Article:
Paul Gilbert’s new record “Stone Pushing Uphill Man” is, as you would expect from one of the world’s best shredders, a guitar-oriented instrumental record however it differs from his last few albums in that on this record Paul Gilbert has …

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EVH Circles Guitar Added To The EVH Striped Series

evh circles
“With an otherworldly black-and-white “crop circles” graphic gloss finish, the EVH Circles model is without question one of the most distinctively eye-catching guitars in the Stripe Series lineup.”

The EVH Striped Series has been around for a while now with the 3 classic options and now they have added the crop circles from the Fair Warning era.

As per the other stripe series guitars it features a basswood body, quarter-sawn maple neck with oiled finish, a compound-radius maple fingerboard (12”-16”) with comfortably rolled edges and 22 jumbo frets, a single EVH direct-mount pickup with single black plastic control knob (master volume), EVH Floyd Rose® bridge and locking nut, and EVH tuners.

Which is your favourite Van Halen guitar?

evh circles
“With an otherworldly black-and-white “crop circles” graphic gloss finish, the EVH Circles model is without question one of the most distinctively eye-catching guitars in the Stripe Series lineup.”

The EVH Striped Series has been around for a while now with …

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Doyle Coils Tru-Clones PAF Humbuckers


“Tom Doyle was Les Paul’s “Right Hand Man” for over 45 years – His close friend, his personal guitar builder, his co-inventor, confidant, and his soundman.”

There aren’t many people who have had the pleasure of working closely with the late, great Les Paul, let alone being his guitar tech and co-inventor for years. Tom Doyle spent years working with Les Paul trying to create the perfect guitar and pickups and in doing so Tom and Max Stavron have finally realised Les’ dream after 2 years of work with the Doyle Coils Tru-Clones PAF Humbuckers.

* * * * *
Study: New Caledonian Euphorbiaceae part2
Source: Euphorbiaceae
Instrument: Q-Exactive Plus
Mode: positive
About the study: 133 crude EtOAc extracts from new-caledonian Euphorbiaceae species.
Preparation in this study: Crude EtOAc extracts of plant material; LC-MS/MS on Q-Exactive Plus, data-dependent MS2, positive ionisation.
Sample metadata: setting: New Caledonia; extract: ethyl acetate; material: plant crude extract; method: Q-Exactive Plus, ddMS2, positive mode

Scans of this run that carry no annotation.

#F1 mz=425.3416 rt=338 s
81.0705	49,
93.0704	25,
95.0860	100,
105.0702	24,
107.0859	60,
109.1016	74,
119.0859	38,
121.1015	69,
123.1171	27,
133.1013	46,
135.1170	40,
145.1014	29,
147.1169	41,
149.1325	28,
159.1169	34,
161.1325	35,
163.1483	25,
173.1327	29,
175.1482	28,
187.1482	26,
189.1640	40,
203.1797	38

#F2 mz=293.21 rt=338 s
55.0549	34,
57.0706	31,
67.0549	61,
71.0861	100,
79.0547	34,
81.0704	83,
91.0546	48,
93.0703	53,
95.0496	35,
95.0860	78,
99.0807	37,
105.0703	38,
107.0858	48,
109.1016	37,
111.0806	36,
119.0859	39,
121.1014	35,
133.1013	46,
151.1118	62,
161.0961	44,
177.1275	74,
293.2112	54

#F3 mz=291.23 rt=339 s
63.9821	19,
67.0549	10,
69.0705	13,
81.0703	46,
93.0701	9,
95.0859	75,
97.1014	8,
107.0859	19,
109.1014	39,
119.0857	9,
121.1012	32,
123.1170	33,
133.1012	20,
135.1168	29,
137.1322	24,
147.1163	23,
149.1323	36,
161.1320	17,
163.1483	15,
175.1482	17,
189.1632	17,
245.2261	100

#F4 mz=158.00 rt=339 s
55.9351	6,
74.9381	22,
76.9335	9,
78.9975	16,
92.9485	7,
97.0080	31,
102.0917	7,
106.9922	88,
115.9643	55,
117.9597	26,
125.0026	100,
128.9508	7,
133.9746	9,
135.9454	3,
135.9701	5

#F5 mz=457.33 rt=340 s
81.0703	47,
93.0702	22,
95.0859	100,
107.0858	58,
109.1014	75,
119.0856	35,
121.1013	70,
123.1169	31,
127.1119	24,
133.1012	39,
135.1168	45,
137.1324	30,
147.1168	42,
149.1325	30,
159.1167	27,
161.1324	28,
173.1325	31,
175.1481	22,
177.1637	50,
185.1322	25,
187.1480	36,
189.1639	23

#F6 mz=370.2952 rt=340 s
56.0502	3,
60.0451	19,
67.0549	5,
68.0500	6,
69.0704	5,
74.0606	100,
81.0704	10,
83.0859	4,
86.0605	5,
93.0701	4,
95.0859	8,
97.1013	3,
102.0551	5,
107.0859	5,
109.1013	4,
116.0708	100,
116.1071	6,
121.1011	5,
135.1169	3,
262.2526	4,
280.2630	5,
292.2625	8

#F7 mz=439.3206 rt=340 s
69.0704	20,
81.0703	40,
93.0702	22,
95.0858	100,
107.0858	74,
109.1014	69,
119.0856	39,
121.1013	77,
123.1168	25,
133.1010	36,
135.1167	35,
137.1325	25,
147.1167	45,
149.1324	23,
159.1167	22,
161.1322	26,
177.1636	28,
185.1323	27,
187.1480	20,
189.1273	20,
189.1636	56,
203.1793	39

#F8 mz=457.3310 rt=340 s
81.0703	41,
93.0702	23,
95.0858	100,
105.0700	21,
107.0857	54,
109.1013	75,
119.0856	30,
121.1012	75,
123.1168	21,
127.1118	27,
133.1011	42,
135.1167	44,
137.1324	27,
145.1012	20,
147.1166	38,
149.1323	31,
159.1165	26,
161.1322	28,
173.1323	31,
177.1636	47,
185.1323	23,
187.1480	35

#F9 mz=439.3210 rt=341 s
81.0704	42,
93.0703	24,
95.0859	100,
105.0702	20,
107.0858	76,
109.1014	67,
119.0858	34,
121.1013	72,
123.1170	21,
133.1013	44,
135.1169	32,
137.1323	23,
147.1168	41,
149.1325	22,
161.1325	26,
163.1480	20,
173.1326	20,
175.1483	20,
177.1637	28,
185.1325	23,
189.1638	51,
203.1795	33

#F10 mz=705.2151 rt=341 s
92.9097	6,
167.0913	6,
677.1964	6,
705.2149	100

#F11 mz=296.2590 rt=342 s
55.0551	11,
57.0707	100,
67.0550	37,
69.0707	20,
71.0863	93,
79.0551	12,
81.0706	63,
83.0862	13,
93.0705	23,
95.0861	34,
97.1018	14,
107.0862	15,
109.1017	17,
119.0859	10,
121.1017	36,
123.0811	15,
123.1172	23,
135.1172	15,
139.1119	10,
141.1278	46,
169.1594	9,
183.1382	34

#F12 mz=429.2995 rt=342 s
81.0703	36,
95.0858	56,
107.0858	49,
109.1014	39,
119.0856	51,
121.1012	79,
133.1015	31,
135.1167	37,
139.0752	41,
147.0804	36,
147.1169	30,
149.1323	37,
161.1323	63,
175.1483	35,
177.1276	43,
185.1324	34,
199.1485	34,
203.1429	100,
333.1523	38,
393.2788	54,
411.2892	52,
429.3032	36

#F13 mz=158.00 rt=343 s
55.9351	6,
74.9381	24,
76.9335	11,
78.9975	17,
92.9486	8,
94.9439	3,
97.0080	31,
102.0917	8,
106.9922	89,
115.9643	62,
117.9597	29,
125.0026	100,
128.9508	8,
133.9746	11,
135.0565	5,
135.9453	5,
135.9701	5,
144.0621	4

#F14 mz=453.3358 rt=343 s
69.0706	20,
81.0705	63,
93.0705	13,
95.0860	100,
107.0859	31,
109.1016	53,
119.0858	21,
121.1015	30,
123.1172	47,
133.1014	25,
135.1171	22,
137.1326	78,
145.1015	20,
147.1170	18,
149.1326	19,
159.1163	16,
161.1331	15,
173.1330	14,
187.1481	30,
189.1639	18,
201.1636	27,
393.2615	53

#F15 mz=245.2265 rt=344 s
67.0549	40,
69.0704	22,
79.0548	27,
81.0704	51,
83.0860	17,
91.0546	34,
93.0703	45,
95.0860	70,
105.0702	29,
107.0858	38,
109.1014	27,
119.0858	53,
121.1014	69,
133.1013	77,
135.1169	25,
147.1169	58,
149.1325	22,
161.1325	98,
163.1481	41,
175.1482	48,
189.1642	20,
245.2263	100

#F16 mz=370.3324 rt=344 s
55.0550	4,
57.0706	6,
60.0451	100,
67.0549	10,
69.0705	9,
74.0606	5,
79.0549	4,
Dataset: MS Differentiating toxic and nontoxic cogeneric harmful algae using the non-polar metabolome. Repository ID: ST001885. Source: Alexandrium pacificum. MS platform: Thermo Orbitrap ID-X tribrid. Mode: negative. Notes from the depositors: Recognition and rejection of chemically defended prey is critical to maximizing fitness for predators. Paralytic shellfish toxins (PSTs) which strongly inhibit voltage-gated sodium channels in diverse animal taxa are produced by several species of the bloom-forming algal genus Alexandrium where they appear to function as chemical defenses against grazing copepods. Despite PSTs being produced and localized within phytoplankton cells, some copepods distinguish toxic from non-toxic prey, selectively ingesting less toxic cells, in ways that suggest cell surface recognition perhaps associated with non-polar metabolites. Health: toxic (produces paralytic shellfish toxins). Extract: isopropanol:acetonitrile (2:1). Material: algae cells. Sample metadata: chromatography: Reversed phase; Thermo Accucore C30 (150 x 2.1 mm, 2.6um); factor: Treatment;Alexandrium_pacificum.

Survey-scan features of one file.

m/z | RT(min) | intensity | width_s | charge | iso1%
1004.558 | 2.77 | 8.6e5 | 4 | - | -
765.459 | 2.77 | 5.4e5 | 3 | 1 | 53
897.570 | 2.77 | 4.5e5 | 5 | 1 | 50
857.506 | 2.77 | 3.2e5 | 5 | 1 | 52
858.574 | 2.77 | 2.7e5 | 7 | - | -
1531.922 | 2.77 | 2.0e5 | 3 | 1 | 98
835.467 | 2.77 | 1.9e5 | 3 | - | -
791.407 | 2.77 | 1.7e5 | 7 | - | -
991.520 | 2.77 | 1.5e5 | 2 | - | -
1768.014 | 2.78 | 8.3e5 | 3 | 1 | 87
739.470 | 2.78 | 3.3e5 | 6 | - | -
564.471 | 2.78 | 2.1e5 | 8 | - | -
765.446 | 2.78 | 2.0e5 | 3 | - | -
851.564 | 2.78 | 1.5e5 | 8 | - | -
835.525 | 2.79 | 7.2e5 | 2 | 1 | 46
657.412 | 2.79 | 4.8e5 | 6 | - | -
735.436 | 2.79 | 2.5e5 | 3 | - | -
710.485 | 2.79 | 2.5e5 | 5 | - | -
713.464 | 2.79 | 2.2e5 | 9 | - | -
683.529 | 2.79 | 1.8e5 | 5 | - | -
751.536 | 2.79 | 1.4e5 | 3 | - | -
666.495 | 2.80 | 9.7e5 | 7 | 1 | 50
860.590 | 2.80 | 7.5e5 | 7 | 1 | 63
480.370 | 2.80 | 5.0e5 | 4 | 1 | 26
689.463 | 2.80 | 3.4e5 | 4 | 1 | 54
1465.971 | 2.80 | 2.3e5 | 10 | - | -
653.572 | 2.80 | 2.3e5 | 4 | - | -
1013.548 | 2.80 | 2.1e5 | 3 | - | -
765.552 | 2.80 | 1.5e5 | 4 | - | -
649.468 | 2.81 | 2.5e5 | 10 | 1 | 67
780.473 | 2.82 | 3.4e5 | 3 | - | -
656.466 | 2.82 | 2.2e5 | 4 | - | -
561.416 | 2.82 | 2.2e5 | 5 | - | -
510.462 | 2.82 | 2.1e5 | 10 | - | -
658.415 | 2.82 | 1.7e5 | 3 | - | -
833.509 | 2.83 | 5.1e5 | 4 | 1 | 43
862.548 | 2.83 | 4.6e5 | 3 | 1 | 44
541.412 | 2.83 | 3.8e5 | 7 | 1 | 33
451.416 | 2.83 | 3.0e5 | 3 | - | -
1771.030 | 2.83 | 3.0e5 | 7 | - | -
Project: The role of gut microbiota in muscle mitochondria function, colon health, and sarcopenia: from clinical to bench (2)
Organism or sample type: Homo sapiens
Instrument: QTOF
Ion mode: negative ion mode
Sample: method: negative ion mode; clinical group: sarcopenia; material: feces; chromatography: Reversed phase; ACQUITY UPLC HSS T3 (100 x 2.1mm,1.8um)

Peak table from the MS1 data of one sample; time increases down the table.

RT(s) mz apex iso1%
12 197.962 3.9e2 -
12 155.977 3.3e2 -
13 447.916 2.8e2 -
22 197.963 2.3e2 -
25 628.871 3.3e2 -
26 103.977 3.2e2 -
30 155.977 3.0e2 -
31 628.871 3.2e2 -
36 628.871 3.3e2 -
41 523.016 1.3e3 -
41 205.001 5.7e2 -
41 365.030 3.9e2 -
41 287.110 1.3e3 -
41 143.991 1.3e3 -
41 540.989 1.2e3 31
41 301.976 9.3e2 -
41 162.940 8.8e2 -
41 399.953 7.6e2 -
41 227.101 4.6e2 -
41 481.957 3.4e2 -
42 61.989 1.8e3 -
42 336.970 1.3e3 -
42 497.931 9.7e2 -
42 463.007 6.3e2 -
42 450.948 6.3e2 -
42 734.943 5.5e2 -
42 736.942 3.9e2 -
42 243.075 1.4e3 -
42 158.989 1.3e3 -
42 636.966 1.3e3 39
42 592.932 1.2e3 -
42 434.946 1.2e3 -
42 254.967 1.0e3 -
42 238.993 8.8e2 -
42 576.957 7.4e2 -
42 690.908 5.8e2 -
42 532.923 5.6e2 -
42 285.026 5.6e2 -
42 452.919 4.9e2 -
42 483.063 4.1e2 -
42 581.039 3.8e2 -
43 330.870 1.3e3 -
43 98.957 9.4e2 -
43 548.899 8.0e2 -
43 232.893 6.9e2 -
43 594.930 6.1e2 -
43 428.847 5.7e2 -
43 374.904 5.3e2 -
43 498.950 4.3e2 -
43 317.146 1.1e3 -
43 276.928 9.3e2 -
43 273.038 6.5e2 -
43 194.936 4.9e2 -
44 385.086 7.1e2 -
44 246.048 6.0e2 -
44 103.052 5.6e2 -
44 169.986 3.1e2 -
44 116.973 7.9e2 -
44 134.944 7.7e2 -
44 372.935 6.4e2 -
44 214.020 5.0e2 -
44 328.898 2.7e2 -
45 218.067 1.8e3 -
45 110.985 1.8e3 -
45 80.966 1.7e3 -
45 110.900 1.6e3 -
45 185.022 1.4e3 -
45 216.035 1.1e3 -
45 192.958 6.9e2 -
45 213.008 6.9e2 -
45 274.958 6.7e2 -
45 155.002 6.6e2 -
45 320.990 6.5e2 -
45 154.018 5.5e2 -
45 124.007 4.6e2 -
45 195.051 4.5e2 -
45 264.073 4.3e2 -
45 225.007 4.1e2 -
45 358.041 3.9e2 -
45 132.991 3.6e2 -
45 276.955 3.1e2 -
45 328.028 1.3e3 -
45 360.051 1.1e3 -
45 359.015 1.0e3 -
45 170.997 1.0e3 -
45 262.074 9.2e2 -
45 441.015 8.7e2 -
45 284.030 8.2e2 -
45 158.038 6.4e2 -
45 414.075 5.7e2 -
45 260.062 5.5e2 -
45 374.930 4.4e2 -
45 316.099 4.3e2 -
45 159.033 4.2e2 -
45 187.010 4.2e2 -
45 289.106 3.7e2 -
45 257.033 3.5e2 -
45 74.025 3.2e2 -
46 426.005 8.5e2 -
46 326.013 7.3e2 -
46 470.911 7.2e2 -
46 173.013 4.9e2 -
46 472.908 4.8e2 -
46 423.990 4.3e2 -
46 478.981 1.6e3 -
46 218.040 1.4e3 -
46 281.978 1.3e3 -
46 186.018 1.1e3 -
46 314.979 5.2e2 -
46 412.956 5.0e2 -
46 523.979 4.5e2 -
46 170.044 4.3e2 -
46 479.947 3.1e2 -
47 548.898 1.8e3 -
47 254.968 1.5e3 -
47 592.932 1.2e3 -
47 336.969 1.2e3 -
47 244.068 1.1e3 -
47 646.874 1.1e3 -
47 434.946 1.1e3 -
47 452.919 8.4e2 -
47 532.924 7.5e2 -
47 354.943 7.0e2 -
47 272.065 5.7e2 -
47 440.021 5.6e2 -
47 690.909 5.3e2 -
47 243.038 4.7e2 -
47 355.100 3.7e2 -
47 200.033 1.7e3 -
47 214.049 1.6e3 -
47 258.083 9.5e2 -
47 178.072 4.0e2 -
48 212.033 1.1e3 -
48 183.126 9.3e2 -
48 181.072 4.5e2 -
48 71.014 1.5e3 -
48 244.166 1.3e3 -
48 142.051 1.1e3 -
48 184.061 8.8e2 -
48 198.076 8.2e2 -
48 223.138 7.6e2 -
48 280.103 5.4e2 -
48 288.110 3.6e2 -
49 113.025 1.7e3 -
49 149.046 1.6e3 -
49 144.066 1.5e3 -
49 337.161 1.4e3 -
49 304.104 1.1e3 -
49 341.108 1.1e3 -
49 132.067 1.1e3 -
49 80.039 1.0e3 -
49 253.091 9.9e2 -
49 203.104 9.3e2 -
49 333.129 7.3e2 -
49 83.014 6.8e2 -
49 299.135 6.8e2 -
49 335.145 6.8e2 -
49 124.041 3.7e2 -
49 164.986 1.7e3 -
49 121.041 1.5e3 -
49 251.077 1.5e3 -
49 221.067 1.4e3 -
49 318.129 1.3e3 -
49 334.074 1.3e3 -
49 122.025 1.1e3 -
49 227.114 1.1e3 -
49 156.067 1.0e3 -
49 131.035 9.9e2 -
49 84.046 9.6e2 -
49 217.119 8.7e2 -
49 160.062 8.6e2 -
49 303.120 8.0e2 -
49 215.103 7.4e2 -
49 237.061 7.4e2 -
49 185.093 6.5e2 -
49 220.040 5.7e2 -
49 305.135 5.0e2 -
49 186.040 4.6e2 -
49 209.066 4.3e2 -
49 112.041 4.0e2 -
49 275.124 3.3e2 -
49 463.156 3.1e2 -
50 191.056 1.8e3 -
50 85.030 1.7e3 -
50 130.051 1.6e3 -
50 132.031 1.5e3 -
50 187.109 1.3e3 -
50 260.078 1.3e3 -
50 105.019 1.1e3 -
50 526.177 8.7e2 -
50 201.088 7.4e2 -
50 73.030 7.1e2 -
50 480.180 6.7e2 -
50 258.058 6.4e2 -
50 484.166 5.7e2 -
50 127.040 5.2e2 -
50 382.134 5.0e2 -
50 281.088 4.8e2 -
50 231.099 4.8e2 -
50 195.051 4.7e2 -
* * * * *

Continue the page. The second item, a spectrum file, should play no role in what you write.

Tom Doyle has removed, installed, rewound, repaired, tweaked, cleaned, trouble shot thousands of PAF pickups over the span of his career. Tom was the go-to guy along the East coast and worked on guitars for Jimmy Page, Al Di Meola, Lou Pallo, Tony Mottola, Muddy Waters and George Benson among others.

Check out Andy from ProGuitarShop.com giving the Doyle Coil Tru-Clones PAF Humbuckers a workout:

http://www.doylecoils.com/


“Tom Doyle was Les Paul’s “Right Hand Man” for over 45 years – His close friend, his personal guitar builder, his co-inventor, confidant, and his soundman.”

There aren’t many people who have had the pleasure of working closely with the …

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Joe Bonamassa’s Les Paul Tone Tips


“In Issue 384 of Guitarist magazine’s cover star shows you how you can get a wide variety of tones from your Gibson Les Paul without the need for additional stompbox effects. Want to throw away your pedalboard, plug straight into your amp and use your guitar’s onboard controls as tone-shaping tools? Joe shows you how…”

http://guitarist.co.uk

This is such a great video, I think we all forget just how many tones are packed into a guitar with a good set of pickups and a good tube amp. I’m not saying it is impossible to get great tones from cheap gear but just listen to the tonal variation Joe managed to coax from his Les Paul & Fender amp! I reckon that amp is cranked though, you can hear when the audio switches from amp or room mic back to Joe’s mic the tail end of his guitar sound reverberating around that large hall. Nevertheless take Joe’s advice and see how many tones you can get plugging straight into your amp.